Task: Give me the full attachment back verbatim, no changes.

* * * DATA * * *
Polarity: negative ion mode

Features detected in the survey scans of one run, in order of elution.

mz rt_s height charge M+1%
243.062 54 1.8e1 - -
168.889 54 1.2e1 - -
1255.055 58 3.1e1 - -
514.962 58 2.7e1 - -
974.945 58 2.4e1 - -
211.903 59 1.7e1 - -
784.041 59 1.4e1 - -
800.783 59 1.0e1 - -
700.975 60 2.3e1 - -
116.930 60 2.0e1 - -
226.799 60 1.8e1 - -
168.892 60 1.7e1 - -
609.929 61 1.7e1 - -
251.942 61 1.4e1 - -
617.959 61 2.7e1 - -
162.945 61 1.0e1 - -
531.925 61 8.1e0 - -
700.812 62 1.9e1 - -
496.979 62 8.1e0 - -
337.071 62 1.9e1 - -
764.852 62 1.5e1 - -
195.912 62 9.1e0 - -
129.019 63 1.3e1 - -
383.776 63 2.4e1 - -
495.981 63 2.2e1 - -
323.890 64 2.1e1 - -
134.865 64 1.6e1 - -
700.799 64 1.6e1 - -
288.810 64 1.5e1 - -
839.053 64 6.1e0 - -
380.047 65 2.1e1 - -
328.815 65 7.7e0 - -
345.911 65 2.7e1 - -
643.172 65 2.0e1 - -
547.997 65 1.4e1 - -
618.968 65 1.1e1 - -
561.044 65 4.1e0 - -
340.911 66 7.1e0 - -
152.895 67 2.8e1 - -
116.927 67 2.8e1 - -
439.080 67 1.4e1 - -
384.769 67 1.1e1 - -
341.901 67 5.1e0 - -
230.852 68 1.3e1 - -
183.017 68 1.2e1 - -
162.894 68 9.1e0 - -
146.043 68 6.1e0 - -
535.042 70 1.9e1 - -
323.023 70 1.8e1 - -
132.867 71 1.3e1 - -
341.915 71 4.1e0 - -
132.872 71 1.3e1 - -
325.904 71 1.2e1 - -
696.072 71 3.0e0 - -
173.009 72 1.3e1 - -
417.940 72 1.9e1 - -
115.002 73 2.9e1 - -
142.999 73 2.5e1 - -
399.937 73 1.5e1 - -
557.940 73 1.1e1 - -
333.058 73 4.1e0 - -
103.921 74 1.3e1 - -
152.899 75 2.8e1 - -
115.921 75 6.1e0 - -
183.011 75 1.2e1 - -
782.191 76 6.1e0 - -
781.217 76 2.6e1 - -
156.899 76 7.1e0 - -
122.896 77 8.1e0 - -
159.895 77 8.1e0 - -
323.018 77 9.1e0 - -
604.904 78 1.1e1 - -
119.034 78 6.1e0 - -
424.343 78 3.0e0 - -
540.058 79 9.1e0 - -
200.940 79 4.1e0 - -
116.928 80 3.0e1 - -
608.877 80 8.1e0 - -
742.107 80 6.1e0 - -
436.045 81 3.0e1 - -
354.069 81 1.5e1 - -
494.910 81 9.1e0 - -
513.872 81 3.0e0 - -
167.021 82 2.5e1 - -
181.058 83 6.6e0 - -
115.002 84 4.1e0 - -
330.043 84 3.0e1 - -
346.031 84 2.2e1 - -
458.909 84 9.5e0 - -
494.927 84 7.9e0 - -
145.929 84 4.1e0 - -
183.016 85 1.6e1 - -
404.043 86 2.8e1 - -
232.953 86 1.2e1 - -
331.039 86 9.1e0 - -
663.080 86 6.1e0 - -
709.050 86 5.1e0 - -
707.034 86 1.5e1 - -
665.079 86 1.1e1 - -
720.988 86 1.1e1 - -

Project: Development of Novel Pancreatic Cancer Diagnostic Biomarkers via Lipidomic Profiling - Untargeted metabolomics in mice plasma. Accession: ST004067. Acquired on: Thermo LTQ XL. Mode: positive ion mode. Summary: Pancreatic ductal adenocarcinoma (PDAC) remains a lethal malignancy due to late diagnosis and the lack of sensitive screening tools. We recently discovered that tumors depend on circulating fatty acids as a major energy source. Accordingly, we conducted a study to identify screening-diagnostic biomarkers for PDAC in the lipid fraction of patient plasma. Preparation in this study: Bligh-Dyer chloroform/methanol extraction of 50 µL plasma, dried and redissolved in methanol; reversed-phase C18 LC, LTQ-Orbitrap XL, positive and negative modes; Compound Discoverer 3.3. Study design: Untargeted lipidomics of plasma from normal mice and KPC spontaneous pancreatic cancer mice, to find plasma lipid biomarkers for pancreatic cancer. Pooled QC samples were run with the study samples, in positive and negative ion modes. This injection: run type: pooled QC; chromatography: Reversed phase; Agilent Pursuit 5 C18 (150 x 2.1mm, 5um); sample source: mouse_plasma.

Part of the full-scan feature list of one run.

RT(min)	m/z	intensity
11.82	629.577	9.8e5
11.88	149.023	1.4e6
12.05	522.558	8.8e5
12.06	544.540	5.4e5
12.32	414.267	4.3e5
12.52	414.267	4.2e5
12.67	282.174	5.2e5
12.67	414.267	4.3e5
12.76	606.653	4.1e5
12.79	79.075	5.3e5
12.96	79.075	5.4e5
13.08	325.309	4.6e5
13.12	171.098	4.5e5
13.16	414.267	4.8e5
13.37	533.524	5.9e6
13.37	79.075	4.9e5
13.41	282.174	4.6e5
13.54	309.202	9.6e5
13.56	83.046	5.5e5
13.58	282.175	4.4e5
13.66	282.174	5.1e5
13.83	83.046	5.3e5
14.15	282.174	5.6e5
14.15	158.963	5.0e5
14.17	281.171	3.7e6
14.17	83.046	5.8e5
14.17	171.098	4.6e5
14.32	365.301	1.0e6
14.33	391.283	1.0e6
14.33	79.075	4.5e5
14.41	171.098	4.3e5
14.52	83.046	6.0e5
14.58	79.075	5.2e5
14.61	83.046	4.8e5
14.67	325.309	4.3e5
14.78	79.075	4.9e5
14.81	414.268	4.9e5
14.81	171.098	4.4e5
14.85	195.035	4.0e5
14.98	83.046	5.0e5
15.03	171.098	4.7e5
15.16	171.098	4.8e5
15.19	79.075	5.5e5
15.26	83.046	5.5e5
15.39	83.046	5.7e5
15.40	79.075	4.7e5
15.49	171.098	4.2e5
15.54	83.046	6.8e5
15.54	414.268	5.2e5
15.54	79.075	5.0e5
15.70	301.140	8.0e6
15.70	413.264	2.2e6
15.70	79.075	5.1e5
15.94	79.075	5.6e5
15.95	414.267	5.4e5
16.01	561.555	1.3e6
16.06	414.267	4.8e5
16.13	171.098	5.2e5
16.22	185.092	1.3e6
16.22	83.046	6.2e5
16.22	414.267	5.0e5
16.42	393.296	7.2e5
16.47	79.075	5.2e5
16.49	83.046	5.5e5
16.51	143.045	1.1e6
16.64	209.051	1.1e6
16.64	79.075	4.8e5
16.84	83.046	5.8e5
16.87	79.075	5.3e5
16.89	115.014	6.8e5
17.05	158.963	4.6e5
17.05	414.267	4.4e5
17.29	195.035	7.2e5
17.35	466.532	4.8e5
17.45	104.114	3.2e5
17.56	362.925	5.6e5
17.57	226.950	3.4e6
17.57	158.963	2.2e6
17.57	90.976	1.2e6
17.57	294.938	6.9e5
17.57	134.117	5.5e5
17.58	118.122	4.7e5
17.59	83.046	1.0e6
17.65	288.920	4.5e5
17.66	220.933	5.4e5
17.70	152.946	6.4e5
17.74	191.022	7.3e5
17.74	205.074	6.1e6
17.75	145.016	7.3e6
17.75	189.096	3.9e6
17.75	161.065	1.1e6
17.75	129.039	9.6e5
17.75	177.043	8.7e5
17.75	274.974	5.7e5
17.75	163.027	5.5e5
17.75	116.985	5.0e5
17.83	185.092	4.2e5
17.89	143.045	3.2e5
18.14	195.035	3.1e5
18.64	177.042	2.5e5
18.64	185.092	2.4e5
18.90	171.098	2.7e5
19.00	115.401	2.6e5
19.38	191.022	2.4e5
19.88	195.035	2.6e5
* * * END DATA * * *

Polarity: negative ion mode

Features detected in the survey scans of one run, in order of elution.

mz rt_s height charge M+1%
243.062 54 1.8e1 - -
168.889 54 1.2e1 - -
1255.055 58 3.1e1 - -
514.962 58 2.7e1 - -
974.945 58 2.4e1 - -
211.903 59 1.7e1 - -
784.041 59 1.4e1 - -
800.783 59 1.0e1 - -
700.975 60 2.3e1 - -
116.930 60 2.0e1 - -
226.799 60 1.8e1 - -
168.892 60 1.7e1 - -
609.929 61 1.7e1 - -
251.942 61 1.4e1 - -
617.959 61 2.7e1 - -
162.945 61 1.0e1 - -
531.925 61 8.1e0 - -
700.812 62 1.9e1 - -
496.979 62 8.1e0 - -
337.071 62 1.9e1 - -
764.852 62 1.5e1 - -
195.912 62 9.1e0 - -
129.019 63 1.3e1 - -
383.776 63 2.4e1 - -
495.981 63 2.2e1 - -
323.890 64 2.1e1 - -
134.865 64 1.6e1 - -
700.799 64 1.6e1 - -
288.810 64 1.5e1 - -
839.053 64 6.1e0 - -
380.047 65 2.1e1 - -
328.815 65 7.7e0 - -
345.911 65 2.7e1 - -
643.172 65 2.0e1 - -
547.997 65 1.4e1 - -
618.968 65 1.1e1 - -
561.044 65 4.1e0 - -
340.911 66 7.1e0 - -
152.895 67 2.8e1 - -
116.927 67 2.8e1 - -
439.080 67 1.4e1 - -
384.769 67 1.1e1 - -
341.901 67 5.1e0 - -
230.852 68 1.3e1 - -
183.017 68 1.2e1 - -
162.894 68 9.1e0 - -
146.043 68 6.1e0 - -
535.042 70 1.9e1 - -
323.023 70 1.8e1 - -
132.867 71 1.3e1 - -
341.915 71 4.1e0 - -
132.872 71 1.3e1 - -
325.904 71 1.2e1 - -
696.072 71 3.0e0 - -
173.009 72 1.3e1 - -
417.940 72 1.9e1 - -
115.002 73 2.9e1 - -
142.999 73 2.5e1 - -
399.937 73 1.5e1 - -
557.940 73 1.1e1 - -
333.058 73 4.1e0 - -
103.921 74 1.3e1 - -
152.899 75 2.8e1 - -
115.921 75 6.1e0 - -
183.011 75 1.2e1 - -
782.191 76 6.1e0 - -
781.217 76 2.6e1 - -
156.899 76 7.1e0 - -
122.896 77 8.1e0 - -
159.895 77 8.1e0 - -
323.018 77 9.1e0 - -
604.904 78 1.1e1 - -
119.034 78 6.1e0 - -
424.343 78 3.0e0 - -
540.058 79 9.1e0 - -
200.940 79 4.1e0 - -
116.928 80 3.0e1 - -
608.877 80 8.1e0 - -
742.107 80 6.1e0 - -
436.045 81 3.0e1 - -
354.069 81 1.5e1 - -
494.910 81 9.1e0 - -
513.872 81 3.0e0 - -
167.021 82 2.5e1 - -
181.058 83 6.6e0 - -
115.002 84 4.1e0 - -
330.043 84 3.0e1 - -
346.031 84 2.2e1 - -
458.909 84 9.5e0 - -
494.927 84 7.9e0 - -
145.929 84 4.1e0 - -
183.016 85 1.6e1 - -
404.043 86 2.8e1 - -
232.953 86 1.2e1 - -
331.039 86 9.1e0 - -
663.080 86 6.1e0 - -
709.050 86 5.1e0 - -
707.034 86 1.5e1 - -
665.079 86 1.1e1 - -
720.988 86 1.1e1 - -

Project: Development of Novel Pancreatic Cancer Diagnostic Biomarkers via Lipidomic Profiling - Untargeted metabolomics in mice plasma. Accession: ST004067. Acquired on: Thermo LTQ XL. Mode: positive ion mode. Summary: Pancreatic ductal adenocarcinoma (PDAC) remains a lethal malignancy due to late diagnosis and the lack of sensitive screening tools. We recently discovered that tumors depend on circulating fatty acids as a major energy source. Accordingly, we conducted a study to identify screening-diagnostic biomarkers for PDAC in the lipid fraction of patient plasma. Preparation in this study: Bligh-Dyer chloroform/methanol extraction of 50 µL plasma, dried and redissolved in methanol; reversed-phase C18 LC, LTQ-Orbitrap XL, positive and negative modes; Compound Discoverer 3.3. Study design: Untargeted lipidomics of plasma from normal mice and KPC spontaneous pancreatic cancer mice, to find plasma lipid biomarkers for pancreatic cancer. Pooled QC samples were run with the study samples, in positive and negative ion modes. This injection: run type: pooled QC; chromatography: Reversed phase; Agilent Pursuit 5 C18 (150 x 2.1mm, 5um); sample source: mouse_plasma.

Part of the full-scan feature list of one run.

RT(min)	m/z	intensity
11.82	629.577	9.8e5
11.88	149.023	1.4e6
12.05	522.558	8.8e5
12.06	544.540	5.4e5
12.32	414.267	4.3e5
12.52	414.267	4.2e5
12.67	282.174	5.2e5
12.67	414.267	4.3e5
12.76	606.653	4.1e5
12.79	79.075	5.3e5
12.96	79.075	5.4e5
13.08	325.309	4.6e5
13.12	171.098	4.5e5
13.16	414.267	4.8e5
13.37	533.524	5.9e6
13.37	79.075	4.9e5
13.41	282.174	4.6e5
13.54	309.202	9.6e5
13.56	83.046	5.5e5
13.58	282.175	4.4e5
13.66	282.174	5.1e5
13.83	83.046	5.3e5
14.15	282.174	5.6e5
14.15	158.963	5.0e5
14.17	281.171	3.7e6
14.17	83.046	5.8e5
14.17	171.098	4.6e5
14.32	365.301	1.0e6
14.33	391.283	1.0e6
14.33	79.075	4.5e5
14.41	171.098	4.3e5
14.52	83.046	6.0e5
14.58	79.075	5.2e5
14.61	83.046	4.8e5
14.67	325.309	4.3e5
14.78	79.075	4.9e5
14.81	414.268	4.9e5
14.81	171.098	4.4e5
14.85	195.035	4.0e5
14.98	83.046	5.0e5
15.03	171.098	4.7e5
15.16	171.098	4.8e5
15.19	79.075	5.5e5
15.26	83.046	5.5e5
15.39	83.046	5.7e5
15.40	79.075	4.7e5
15.49	171.098	4.2e5
15.54	83.046	6.8e5
15.54	414.268	5.2e5
15.54	79.075	5.0e5
15.70	301.140	8.0e6
15.70	413.264	2.2e6
15.70	79.075	5.1e5
15.94	79.075	5.6e5
15.95	414.267	5.4e5
16.01	561.555	1.3e6
16.06	414.267	4.8e5
16.13	171.098	5.2e5
16.22	185.092	1.3e6
16.22	83.046	6.2e5
16.22	414.267	5.0e5
16.42	393.296	7.2e5
16.47	79.075	5.2e5
16.49	83.046	5.5e5
16.51	143.045	1.1e6
16.64	209.051	1.1e6
16.64	79.075	4.8e5
16.84	83.046	5.8e5
16.87	79.075	5.3e5
16.89	115.014	6.8e5
17.05	158.963	4.6e5
17.05	414.267	4.4e5
17.29	195.035	7.2e5
17.35	466.532	4.8e5
17.45	104.114	3.2e5
17.56	362.925	5.6e5
17.57	226.950	3.4e6
17.57	158.963	2.2e6
17.57	90.976	1.2e6
17.57	294.938	6.9e5
17.57	134.117	5.5e5
17.58	118.122	4.7e5
17.59	83.046	1.0e6
17.65	288.920	4.5e5
17.66	220.933	5.4e5
17.70	152.946	6.4e5
17.74	191.022	7.3e5
17.74	205.074	6.1e6
17.75	145.016	7.3e6
17.75	189.096	3.9e6
17.75	161.065	1.1e6
17.75	129.039	9.6e5
17.75	177.043	8.7e5
17.75	274.974	5.7e5
17.75	163.027	5.5e5
17.75	116.985	5.0e5
17.83	185.092	4.2e5
17.89	143.045	3.2e5
18.14	195.035	3.1e5
18.64	177.042	2.5e5
18.64	185.092	2.4e5
18.90	171.098	2.7e5
19.00	115.401	2.6e5
19.38	191.022	2.4e5
19.88	195.035	2.6e5